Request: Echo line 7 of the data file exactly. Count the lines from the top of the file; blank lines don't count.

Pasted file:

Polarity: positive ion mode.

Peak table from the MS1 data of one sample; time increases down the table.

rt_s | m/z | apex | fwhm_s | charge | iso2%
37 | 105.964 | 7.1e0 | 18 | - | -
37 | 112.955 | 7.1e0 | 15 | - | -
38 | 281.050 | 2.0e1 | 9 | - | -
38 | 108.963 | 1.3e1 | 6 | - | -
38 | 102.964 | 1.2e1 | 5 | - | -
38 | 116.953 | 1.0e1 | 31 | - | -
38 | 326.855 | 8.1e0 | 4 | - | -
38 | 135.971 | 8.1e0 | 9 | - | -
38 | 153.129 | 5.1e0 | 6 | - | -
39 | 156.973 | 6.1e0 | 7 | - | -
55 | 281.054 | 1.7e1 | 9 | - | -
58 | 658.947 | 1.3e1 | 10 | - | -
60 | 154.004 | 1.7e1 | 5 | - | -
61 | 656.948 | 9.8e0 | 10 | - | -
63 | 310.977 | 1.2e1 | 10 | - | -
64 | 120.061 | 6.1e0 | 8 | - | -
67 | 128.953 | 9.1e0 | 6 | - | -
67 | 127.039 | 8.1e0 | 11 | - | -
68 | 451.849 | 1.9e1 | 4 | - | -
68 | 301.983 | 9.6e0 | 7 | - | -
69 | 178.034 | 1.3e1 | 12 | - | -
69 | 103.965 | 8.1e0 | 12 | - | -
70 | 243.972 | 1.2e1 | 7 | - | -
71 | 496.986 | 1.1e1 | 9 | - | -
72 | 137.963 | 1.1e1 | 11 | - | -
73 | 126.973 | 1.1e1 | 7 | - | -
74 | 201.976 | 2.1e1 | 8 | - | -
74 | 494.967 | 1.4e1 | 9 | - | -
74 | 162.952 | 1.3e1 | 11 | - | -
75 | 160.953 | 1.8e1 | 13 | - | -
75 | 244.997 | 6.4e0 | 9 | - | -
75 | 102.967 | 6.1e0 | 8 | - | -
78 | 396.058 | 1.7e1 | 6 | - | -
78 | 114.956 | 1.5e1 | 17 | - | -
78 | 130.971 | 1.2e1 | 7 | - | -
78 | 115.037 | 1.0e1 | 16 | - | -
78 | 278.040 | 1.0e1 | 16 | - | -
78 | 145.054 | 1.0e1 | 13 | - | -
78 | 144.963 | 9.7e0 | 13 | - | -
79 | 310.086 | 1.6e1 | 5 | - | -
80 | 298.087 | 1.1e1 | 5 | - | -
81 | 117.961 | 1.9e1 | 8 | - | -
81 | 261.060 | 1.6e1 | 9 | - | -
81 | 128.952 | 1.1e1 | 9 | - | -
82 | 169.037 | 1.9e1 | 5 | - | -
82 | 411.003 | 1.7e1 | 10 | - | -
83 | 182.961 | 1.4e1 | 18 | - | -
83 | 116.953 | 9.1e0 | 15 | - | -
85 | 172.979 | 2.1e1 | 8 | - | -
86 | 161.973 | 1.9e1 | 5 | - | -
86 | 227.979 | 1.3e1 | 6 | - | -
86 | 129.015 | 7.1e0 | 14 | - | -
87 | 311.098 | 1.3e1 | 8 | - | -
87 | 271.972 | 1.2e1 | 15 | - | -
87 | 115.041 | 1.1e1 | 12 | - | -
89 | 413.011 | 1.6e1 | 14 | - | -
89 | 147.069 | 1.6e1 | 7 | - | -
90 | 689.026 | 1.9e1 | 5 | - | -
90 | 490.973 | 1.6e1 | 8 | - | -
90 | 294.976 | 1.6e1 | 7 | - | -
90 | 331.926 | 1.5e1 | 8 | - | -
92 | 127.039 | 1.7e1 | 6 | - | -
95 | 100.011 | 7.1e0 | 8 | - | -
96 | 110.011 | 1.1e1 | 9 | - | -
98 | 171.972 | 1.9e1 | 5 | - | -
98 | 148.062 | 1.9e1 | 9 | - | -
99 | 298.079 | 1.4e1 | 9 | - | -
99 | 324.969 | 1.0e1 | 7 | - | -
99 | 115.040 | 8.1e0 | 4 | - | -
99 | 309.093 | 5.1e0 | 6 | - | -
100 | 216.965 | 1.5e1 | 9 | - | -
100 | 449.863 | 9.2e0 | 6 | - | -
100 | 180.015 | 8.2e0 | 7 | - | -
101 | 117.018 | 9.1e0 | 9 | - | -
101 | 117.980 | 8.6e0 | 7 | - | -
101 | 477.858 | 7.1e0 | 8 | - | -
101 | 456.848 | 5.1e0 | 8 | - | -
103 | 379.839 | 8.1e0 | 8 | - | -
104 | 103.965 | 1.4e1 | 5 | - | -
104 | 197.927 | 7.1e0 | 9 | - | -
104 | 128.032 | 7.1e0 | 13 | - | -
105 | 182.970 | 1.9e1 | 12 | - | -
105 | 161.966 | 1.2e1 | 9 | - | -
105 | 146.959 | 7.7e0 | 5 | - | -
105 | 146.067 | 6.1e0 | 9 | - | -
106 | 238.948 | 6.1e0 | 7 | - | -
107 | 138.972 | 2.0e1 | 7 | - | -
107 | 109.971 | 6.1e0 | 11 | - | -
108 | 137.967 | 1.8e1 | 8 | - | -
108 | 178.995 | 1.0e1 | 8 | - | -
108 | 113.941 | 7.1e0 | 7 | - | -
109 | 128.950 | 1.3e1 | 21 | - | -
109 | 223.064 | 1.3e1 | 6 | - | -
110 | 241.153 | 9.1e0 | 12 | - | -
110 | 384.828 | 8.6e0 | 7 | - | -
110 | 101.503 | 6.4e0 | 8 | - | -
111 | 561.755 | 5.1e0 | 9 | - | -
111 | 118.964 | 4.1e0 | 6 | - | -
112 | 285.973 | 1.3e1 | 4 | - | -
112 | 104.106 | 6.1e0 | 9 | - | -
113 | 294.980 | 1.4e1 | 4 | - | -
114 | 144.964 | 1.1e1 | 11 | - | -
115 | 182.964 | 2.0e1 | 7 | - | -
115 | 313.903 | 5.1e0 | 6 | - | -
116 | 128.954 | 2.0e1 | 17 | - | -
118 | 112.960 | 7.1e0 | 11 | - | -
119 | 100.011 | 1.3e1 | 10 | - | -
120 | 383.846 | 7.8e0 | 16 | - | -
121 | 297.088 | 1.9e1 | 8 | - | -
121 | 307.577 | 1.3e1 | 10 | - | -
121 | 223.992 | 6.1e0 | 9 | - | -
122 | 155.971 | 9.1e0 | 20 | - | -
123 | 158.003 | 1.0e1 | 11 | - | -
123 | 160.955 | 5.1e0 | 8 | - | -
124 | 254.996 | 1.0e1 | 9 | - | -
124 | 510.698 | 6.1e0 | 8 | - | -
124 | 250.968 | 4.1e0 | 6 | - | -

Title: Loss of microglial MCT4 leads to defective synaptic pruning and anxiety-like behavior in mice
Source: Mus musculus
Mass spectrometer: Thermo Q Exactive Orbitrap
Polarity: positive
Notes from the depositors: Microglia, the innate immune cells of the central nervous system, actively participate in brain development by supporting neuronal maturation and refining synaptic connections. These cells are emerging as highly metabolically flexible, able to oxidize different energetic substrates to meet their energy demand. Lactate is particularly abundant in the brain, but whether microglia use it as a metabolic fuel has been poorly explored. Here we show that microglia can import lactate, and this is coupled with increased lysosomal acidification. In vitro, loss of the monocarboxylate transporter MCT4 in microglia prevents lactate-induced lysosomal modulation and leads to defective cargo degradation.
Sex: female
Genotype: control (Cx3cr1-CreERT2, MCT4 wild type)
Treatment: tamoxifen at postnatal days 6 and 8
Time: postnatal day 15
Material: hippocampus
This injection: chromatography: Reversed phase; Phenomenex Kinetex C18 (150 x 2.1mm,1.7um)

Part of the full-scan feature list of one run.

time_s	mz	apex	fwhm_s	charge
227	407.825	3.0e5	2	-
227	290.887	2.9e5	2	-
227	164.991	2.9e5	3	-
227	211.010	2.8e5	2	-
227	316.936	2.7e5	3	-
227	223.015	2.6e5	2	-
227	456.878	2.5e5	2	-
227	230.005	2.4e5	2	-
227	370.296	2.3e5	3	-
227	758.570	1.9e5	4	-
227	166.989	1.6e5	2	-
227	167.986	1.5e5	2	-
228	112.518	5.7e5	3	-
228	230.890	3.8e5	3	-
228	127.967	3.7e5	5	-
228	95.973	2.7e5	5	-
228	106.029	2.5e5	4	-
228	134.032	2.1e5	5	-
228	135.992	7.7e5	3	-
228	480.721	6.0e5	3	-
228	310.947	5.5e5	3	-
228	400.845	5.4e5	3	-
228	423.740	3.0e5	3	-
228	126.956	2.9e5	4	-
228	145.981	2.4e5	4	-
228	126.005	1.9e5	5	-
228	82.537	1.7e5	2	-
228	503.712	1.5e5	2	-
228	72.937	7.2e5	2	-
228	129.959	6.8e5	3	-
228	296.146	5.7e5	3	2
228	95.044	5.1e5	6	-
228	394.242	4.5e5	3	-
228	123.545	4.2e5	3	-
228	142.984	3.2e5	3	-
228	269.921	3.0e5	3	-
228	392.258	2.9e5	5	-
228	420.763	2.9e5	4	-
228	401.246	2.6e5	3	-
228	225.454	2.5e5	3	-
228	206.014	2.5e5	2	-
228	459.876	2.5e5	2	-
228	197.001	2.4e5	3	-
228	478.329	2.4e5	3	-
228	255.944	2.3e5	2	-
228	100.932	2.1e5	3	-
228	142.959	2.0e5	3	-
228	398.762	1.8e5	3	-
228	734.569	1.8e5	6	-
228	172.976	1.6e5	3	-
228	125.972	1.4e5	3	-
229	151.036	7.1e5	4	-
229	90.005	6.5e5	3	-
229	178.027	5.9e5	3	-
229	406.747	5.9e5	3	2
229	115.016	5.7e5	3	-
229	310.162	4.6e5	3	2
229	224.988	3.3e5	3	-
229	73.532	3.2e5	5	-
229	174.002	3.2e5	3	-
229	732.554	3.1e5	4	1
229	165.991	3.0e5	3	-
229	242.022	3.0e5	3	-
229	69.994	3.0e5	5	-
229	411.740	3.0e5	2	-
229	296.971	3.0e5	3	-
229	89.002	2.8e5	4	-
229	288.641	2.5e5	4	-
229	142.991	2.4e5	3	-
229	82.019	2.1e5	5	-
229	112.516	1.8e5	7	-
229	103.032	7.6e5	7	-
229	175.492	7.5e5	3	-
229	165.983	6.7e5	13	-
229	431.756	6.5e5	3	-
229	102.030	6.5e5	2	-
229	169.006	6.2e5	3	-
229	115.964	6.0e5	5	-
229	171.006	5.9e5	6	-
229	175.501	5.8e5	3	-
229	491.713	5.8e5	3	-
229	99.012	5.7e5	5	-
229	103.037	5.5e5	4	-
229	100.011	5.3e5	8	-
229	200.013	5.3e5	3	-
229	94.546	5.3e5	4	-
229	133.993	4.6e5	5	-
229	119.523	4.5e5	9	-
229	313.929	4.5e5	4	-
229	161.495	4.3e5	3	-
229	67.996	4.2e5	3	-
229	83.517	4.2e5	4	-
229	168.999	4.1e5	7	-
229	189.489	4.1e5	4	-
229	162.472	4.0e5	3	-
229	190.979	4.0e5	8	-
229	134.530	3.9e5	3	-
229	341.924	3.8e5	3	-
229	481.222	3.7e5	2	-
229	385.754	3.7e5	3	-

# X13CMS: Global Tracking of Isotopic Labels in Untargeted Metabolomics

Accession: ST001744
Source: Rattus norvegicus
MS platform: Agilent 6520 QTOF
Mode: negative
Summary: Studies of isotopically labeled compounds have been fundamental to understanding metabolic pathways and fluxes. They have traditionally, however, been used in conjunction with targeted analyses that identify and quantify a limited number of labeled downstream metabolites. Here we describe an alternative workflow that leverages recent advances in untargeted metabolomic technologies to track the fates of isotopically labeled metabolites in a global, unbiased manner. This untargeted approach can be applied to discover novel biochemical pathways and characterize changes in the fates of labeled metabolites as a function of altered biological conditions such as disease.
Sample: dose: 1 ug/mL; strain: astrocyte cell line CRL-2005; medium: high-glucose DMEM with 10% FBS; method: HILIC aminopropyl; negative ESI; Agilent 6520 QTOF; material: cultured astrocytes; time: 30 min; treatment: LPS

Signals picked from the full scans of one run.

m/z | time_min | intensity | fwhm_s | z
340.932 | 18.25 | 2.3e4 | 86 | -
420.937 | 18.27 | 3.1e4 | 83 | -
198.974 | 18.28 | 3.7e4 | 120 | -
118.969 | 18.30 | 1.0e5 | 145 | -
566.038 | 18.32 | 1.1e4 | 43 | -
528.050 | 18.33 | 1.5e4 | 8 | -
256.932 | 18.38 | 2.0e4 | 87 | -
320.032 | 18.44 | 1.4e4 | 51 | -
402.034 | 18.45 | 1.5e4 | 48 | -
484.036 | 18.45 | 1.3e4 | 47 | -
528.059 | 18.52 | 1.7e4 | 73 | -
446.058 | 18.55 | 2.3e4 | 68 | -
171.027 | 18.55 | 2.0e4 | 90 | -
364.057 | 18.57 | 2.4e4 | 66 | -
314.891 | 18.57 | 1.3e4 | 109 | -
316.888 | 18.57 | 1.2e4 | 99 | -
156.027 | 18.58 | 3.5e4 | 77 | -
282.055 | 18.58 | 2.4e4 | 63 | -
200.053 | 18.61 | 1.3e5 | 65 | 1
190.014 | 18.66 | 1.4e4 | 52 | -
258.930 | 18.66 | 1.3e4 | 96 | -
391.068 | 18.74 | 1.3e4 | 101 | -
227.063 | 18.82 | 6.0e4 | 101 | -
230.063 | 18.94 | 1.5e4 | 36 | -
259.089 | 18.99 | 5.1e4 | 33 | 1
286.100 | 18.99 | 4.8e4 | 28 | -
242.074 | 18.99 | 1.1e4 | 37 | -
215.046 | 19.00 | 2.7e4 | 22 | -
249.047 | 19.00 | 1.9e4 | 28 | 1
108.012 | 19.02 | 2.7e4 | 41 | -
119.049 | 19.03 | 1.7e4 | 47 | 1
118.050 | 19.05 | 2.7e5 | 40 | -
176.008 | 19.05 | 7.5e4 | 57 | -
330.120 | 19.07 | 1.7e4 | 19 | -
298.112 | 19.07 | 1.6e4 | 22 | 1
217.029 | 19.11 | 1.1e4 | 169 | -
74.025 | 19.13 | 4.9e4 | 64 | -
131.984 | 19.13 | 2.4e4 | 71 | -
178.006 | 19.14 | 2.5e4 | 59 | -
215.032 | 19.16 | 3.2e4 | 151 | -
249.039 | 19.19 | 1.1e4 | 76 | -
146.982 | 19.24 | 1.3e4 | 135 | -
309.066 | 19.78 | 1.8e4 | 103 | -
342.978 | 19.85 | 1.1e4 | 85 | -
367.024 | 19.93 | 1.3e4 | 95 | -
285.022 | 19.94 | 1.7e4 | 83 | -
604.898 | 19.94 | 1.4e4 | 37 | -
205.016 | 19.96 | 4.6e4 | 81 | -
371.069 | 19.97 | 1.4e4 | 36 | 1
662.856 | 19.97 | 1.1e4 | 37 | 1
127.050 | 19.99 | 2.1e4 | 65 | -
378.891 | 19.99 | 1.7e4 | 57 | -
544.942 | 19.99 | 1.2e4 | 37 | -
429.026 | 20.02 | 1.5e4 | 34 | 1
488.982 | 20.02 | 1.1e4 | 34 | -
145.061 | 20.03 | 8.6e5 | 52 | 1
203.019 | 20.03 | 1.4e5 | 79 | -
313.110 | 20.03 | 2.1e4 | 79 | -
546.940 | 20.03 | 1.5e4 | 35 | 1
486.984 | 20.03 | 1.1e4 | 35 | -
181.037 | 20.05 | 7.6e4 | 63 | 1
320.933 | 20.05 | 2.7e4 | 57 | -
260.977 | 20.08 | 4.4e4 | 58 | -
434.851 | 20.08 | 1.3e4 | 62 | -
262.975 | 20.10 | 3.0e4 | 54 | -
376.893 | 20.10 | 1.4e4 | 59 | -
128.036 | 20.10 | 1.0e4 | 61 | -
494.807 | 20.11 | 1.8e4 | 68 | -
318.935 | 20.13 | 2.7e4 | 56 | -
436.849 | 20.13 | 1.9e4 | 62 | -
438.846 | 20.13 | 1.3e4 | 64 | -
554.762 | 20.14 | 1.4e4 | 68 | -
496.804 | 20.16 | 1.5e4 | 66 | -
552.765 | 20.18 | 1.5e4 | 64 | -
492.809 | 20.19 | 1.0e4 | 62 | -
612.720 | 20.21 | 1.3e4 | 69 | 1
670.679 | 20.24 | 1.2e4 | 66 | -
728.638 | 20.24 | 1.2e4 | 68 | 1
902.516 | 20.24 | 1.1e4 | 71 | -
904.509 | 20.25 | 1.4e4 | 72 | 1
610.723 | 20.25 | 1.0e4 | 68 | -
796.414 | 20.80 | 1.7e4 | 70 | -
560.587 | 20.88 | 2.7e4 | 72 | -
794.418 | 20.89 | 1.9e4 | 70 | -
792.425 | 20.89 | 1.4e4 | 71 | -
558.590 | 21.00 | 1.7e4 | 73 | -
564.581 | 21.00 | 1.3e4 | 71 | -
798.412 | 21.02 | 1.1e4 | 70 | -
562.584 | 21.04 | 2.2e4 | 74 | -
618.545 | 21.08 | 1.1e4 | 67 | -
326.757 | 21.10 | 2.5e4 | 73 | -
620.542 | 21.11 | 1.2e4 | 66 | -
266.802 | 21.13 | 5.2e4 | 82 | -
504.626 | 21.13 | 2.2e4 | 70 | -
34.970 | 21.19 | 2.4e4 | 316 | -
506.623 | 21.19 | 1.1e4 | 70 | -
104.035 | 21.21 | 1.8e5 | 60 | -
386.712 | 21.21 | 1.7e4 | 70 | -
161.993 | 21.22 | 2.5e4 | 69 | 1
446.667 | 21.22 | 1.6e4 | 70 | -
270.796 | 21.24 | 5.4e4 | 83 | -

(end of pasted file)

38 | 108.963 | 1.3e1 | 6 | - | -